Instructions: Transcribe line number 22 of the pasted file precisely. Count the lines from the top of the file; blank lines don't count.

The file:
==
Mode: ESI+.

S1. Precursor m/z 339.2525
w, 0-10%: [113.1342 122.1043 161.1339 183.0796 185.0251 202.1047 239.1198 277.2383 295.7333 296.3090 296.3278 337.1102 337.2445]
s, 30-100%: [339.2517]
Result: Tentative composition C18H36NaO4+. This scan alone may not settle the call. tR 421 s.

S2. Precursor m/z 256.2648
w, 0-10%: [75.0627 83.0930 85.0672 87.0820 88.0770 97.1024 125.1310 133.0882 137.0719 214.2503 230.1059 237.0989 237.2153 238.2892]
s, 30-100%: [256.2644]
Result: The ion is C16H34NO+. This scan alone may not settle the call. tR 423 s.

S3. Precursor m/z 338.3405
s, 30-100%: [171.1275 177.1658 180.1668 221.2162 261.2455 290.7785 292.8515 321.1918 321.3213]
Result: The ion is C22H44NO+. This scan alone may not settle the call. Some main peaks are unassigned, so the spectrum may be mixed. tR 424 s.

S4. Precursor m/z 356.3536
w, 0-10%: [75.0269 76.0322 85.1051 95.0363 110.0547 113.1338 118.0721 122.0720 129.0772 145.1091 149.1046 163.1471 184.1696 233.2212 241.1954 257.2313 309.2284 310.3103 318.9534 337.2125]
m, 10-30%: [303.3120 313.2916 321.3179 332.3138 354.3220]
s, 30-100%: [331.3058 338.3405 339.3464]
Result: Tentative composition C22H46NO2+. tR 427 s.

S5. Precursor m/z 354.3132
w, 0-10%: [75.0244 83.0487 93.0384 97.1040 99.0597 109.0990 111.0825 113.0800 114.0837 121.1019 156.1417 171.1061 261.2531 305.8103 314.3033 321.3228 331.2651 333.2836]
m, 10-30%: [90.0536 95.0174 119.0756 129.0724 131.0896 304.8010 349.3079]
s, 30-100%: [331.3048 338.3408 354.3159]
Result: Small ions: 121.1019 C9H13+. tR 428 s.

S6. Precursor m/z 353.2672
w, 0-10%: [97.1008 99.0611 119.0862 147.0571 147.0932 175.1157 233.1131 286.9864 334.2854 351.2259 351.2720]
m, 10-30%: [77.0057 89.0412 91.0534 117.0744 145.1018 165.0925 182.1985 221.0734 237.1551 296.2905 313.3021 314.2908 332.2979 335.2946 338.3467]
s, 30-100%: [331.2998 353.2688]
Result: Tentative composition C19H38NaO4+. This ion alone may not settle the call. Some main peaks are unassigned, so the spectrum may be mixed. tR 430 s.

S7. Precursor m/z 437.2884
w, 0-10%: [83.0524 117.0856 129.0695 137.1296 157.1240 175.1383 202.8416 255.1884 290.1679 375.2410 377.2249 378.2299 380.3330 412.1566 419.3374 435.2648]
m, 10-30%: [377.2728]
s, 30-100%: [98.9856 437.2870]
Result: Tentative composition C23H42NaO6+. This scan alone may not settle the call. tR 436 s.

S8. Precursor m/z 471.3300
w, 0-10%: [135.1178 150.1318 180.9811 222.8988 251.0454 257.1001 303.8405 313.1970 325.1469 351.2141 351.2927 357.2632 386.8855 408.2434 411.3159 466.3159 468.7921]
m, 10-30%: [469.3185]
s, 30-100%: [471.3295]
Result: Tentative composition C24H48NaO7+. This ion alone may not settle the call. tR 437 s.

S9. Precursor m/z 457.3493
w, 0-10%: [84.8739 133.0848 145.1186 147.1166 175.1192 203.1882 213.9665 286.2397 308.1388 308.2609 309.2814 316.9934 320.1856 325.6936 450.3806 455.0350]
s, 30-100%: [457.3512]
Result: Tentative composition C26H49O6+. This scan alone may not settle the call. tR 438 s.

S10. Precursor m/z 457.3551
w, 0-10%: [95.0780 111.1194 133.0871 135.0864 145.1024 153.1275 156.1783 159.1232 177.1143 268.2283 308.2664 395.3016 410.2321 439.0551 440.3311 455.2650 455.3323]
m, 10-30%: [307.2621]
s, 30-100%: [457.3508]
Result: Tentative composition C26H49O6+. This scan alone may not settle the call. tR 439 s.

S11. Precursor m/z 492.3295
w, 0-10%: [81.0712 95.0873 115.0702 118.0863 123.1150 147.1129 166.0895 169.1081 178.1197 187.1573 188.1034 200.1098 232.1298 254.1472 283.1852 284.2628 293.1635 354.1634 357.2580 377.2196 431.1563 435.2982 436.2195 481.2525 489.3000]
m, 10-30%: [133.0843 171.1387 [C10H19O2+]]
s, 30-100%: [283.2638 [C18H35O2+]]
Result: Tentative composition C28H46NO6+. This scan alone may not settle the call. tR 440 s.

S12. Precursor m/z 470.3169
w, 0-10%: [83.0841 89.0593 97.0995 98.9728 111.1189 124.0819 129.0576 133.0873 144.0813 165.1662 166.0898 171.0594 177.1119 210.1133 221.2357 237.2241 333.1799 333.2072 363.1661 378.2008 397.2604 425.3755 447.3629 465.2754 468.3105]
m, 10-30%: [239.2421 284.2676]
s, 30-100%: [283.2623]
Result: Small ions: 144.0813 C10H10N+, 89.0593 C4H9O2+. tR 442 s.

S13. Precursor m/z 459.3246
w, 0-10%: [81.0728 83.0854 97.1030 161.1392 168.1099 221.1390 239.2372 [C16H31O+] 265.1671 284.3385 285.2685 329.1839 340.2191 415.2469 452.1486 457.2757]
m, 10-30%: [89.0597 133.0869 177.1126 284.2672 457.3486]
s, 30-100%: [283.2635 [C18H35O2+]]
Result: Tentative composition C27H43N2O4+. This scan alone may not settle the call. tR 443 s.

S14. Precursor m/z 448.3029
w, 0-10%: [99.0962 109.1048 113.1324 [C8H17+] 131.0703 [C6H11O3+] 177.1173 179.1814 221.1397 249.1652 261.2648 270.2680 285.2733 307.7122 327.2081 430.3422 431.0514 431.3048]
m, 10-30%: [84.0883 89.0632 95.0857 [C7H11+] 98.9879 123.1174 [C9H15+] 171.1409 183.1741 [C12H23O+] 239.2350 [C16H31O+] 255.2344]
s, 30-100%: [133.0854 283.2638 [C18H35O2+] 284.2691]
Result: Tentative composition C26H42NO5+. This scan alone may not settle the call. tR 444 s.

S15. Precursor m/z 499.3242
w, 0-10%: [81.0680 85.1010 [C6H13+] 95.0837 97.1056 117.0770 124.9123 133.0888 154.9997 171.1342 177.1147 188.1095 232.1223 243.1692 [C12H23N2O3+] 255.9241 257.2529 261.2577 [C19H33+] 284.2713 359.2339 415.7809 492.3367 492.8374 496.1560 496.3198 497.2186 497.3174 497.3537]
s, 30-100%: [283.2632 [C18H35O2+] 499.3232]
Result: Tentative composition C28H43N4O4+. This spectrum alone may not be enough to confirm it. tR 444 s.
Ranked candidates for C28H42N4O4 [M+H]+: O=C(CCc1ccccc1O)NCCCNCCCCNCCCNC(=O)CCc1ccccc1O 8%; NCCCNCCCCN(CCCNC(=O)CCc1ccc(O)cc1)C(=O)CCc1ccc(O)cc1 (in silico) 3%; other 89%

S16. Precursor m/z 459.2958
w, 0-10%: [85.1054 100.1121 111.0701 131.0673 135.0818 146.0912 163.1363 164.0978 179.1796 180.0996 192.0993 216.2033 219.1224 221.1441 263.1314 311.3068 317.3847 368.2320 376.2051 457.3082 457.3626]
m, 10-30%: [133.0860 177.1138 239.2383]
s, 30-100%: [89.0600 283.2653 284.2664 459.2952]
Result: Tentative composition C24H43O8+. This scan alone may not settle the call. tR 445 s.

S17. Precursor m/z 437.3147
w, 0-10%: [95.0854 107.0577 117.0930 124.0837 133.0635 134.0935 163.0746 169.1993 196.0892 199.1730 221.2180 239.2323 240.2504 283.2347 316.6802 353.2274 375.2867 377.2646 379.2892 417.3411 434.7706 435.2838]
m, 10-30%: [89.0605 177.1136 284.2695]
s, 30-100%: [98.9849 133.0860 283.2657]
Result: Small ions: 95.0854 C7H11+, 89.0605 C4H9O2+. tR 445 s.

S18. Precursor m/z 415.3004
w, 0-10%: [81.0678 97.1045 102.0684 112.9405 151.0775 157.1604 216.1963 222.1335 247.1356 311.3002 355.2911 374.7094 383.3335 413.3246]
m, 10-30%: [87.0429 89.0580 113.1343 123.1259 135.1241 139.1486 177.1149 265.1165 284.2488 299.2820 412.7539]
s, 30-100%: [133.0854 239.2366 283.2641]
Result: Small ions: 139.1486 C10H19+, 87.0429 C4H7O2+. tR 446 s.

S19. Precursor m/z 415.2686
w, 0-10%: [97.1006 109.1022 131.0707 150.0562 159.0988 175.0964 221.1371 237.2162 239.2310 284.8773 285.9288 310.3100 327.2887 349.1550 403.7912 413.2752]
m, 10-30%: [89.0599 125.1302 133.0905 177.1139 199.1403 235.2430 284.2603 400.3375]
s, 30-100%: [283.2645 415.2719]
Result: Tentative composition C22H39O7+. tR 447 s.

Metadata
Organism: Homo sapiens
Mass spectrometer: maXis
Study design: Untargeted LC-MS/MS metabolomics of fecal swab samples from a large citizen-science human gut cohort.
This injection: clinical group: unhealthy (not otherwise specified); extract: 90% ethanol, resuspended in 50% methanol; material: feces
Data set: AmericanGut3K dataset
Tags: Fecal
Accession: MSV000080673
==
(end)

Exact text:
Result: Small ions: 121.1019 C9H13+. tR 428 s.